Bulgaria: Mayors Buy Medicines for Entire Villages as 1/3 of the Pharmacies in the Country are in just 3 Big Cities
Hundreds of residents of small settlements in Bulgaria continue to be without access to medicines.
According to data from the Executive Medicines Agency, by 2021 the number of pharmacies in our country was 3,300, with a third of them concentrated in Sofia, Plovdiv and Varna.
According to an analysis by the Institute for Market Economy, there is not a single pharmacy in 20 municipalities, and in 40 there is only one pharmacy.
Entire municipalities in the country remain without pharmacies
“Ensuring the population's equal access to pharmaceutical services should be the job of the state, not the private initiative,” believes Angela Mizova, vice-president of the Bulgarian Pharmaceutical Union and owner of a pharmacy in a small town.
“In Bulgaria, there is no regulation whatsoever on where and how many pharmacies can be opened. For years, the Pharmaceutical Union has been raising the alarm about the concentration in big cities and the lack of pharmacies in smaller towns,” Mizova recalled.
"In order to make a more correct distribution, the first step was the creation of a pharmacy card, which is in process," she specified.
"The law clearly regulates where medicines are dispensed from and who dispenses them. However, dispensing means to the patient, with the corresponding pharmaceutical consultation. It is not that it is impossible for a close relative to receive the medicines. But when a person, even if he is authorized by the state - such as a mayor, is engaged in such a function, I am not convinced that he could carry out this transmission of information correctly to each of those in need," said Angela Mizova on the air of BNR.
“Pharmacies with only assistant pharmacists, mobile pharmacies - there were many such ideas, they were even discussed at the level of draft regulations and changes in the law, but none was adopted,” Mizova explained. According to her, assistant pharmacists cannot dispense drugs according to a doctor's prescription.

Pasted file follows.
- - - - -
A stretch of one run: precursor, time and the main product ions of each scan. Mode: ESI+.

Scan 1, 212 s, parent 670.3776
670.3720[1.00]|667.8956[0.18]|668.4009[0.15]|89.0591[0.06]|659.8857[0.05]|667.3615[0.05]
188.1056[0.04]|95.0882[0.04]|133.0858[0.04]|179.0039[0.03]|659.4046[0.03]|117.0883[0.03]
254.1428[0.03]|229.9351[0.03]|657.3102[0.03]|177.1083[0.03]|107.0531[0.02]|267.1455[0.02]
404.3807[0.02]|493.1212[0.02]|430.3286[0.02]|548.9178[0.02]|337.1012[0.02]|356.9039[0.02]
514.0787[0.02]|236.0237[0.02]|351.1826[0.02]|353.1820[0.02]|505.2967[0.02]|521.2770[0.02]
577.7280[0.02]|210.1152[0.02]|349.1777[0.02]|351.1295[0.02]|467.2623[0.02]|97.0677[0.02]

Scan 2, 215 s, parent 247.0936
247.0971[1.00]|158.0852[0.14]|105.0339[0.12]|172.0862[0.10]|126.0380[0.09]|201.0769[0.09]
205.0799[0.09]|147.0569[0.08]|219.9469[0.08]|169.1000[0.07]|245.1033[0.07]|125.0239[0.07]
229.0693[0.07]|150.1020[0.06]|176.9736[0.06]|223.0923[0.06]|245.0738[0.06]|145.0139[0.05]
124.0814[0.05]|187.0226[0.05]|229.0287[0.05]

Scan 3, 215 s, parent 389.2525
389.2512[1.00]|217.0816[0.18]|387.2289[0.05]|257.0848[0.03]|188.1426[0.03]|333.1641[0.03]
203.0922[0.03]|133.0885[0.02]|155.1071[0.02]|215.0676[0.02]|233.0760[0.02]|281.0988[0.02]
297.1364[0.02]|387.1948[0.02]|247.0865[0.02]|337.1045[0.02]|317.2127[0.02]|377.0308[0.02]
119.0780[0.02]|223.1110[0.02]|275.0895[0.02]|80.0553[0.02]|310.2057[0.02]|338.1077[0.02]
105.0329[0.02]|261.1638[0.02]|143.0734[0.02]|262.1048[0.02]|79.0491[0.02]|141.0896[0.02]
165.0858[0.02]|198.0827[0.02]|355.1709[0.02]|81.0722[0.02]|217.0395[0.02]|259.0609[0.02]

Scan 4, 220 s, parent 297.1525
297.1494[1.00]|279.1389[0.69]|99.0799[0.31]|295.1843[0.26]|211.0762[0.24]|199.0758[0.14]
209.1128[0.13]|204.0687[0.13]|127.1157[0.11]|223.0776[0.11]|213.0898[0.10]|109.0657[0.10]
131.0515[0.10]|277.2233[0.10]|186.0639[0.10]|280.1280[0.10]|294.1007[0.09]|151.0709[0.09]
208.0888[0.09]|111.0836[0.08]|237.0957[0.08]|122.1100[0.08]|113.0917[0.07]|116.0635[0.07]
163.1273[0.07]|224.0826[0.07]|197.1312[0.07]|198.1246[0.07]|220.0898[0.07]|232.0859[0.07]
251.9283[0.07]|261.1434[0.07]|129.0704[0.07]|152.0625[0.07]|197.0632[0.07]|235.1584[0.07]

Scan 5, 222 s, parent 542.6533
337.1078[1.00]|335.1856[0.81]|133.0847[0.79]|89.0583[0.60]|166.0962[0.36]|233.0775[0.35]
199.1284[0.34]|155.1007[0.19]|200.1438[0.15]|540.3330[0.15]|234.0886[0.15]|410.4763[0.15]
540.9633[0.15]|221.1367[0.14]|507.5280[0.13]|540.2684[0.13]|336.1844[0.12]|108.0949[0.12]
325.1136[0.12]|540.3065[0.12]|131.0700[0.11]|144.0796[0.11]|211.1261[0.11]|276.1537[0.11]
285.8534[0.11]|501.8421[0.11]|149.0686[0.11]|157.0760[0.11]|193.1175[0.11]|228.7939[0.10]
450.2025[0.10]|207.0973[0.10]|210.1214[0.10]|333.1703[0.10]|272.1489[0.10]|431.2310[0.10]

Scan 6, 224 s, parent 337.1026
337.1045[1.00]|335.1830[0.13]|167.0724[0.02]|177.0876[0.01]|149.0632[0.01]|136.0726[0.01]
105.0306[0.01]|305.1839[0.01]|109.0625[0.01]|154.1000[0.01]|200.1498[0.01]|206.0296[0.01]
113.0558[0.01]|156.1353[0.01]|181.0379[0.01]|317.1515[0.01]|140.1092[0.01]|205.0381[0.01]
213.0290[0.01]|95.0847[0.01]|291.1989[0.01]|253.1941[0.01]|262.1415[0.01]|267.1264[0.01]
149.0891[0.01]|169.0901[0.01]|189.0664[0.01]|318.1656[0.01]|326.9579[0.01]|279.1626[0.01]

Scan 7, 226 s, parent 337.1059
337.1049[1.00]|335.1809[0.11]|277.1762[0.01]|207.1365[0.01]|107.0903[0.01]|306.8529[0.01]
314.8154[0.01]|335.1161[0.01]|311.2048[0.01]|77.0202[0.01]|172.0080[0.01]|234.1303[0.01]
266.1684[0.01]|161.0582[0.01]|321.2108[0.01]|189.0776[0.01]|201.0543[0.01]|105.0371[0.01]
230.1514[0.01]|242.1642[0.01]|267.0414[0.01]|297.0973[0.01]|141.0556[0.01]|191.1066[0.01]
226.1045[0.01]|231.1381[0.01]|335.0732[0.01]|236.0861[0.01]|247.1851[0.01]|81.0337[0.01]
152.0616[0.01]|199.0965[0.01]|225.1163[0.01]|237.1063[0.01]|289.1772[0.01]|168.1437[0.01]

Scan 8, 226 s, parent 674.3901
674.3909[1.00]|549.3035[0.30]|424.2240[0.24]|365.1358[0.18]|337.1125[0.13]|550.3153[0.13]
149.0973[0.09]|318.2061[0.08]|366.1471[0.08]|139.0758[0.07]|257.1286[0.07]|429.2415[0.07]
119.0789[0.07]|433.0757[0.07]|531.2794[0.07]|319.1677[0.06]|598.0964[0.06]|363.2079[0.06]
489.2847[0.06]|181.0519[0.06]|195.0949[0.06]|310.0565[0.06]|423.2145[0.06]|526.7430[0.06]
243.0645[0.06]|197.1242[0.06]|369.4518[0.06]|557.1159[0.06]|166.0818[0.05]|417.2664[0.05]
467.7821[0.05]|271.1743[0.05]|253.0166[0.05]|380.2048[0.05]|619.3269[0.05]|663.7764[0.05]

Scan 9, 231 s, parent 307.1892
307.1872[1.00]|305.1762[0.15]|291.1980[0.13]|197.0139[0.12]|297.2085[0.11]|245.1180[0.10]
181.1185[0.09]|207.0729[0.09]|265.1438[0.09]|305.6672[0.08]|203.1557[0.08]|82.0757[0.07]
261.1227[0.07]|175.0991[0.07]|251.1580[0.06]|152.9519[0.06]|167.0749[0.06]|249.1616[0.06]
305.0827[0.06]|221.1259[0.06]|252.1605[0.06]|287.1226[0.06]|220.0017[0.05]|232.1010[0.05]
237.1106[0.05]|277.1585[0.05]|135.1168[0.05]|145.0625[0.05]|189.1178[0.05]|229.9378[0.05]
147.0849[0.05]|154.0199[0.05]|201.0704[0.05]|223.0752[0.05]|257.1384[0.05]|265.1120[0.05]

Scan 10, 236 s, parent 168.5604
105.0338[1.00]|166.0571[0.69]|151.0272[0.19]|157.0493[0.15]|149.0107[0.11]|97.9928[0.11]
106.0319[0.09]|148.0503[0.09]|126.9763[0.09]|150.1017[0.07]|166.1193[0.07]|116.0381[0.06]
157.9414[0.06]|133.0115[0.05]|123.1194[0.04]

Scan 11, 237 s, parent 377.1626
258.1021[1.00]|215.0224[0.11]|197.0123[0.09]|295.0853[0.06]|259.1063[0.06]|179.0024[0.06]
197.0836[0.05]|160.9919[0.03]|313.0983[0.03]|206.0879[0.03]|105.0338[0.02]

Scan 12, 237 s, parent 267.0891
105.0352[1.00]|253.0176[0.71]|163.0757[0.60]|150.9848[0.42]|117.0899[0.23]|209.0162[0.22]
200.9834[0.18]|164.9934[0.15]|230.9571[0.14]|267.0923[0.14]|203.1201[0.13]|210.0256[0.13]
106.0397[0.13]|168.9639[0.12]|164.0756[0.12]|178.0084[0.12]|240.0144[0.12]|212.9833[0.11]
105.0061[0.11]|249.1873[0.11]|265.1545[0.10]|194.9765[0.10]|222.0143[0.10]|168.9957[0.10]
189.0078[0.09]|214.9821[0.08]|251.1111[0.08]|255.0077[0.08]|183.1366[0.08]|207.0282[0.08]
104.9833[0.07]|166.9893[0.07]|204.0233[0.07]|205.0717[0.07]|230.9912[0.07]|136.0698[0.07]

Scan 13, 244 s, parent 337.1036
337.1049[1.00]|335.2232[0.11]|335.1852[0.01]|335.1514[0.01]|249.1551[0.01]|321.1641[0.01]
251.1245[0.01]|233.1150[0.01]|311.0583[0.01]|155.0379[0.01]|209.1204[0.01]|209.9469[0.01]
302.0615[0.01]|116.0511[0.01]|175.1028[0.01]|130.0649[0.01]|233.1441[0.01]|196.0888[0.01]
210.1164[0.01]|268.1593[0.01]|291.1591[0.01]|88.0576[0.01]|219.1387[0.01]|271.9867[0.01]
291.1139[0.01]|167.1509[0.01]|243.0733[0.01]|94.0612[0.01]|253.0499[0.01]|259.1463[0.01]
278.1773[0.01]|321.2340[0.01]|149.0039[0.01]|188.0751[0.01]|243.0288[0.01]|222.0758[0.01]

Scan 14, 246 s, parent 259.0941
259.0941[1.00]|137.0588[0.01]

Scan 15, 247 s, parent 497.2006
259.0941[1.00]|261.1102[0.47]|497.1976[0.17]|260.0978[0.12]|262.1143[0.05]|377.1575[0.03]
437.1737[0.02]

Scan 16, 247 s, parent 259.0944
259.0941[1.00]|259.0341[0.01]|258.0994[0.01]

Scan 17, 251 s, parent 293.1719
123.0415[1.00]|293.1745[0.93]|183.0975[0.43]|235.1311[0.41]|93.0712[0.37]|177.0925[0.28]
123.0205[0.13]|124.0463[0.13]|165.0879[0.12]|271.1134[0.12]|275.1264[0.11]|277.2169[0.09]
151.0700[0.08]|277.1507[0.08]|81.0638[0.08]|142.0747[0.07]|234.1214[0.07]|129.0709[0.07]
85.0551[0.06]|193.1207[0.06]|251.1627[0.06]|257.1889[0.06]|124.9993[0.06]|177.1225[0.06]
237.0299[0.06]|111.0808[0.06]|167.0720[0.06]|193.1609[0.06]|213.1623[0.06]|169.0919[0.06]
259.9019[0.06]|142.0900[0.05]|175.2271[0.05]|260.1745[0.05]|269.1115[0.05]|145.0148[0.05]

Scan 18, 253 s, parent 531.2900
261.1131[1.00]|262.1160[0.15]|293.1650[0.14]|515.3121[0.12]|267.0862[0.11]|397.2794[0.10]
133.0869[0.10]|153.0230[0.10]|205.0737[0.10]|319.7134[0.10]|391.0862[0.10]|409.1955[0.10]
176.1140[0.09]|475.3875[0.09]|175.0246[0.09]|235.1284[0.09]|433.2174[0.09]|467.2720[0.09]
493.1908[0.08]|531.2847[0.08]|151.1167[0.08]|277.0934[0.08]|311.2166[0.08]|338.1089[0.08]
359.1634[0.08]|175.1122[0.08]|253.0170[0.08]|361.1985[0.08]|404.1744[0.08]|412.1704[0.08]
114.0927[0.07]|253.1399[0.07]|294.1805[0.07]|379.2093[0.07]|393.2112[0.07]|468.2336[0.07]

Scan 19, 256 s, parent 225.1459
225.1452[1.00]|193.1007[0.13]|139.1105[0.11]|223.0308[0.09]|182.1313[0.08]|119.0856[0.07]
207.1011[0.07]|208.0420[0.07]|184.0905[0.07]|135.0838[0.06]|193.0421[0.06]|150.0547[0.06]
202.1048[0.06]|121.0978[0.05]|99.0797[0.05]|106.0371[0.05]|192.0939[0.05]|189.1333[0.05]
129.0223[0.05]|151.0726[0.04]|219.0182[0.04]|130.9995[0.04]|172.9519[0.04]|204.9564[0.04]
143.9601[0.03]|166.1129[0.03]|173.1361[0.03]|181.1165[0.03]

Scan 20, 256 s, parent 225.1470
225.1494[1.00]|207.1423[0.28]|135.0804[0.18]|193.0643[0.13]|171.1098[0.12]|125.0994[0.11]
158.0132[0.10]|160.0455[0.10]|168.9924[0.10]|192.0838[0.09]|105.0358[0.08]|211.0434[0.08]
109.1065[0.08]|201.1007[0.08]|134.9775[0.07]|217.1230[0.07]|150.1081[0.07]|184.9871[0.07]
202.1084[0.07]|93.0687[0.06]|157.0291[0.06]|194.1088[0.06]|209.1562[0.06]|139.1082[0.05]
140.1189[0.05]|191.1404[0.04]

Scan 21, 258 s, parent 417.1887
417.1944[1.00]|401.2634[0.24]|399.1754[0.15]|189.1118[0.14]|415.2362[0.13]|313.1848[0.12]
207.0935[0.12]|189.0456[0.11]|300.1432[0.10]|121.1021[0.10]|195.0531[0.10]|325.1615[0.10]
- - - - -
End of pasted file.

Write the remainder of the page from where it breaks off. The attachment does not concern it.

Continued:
"There was an idea for affiliates, they are a slightly more feasible option, but they still have to be served by a master pharmacist at the respective parent pharmacy."
“The legislator has completely left the initiative, responsibilities and consequences of the economic decision in the hands of the pharmacy owner. At the same time, he is expected to carry out social activities,” emphasizes Angela Mizova on the contradictions in the system.
The state does not support the existence of these objects in places where economic logic does not allow it, Mizova emphasized to the Bulgarian National Radio.
"It can be public-private partnerships, municipal subsidies for some type of activity. Mechanisms can be found so that it makes financial sense for the pharmacy to do it."
The problem can only be solved with the intervention of the state and a special state subsidy scheme, pointed out Borislav Borissov from the Association of Bulgarian Villages.
"In practice, we work with over 1,500 villages. We have a clear picture of the problem," he said.
According to him, solutions are currently being sought on the edge of the law, as prescriptions are collected in the villages and medicines are purchased from the cities without the mandatory consultation of the patients.
Borissov is adamant that the pharmacy network cannot be the subject of a private initiative, as this is financially unjustified.
"98-99% of the drugs are prescribed by the NHIF (НЗОК). The commercial margin is so minimal that even if the regime is liberalized and an assistant pharmacist is in charge of a given settlement, it is unprofitable."
In view of the return of many people to the villages, Borislav Borissov sees a possible step in mobile teams of doctors, who would also have the basic and most requested medicines.
"There has already been practice in the Rhodope Mountain region and the feedback is very good. But that was 2005-2012."
Regarding the possibility of placing vending machines in settlements without pharmacies, Angela Mizova noted that these machines can only be placed on the territory of an existing pharmacy.
"It can face the street, but it has to be part of a pharmacy."
Vending machines offer medicinal products without a doctor's prescription, of first necessity, for purchase outside the pharmacy's working hours, Mizova added.
This is because when taking medicine, a person should always have the opportunity to receive a consultation - it may not be at the moment, but this opportunity should be there, she emphasized.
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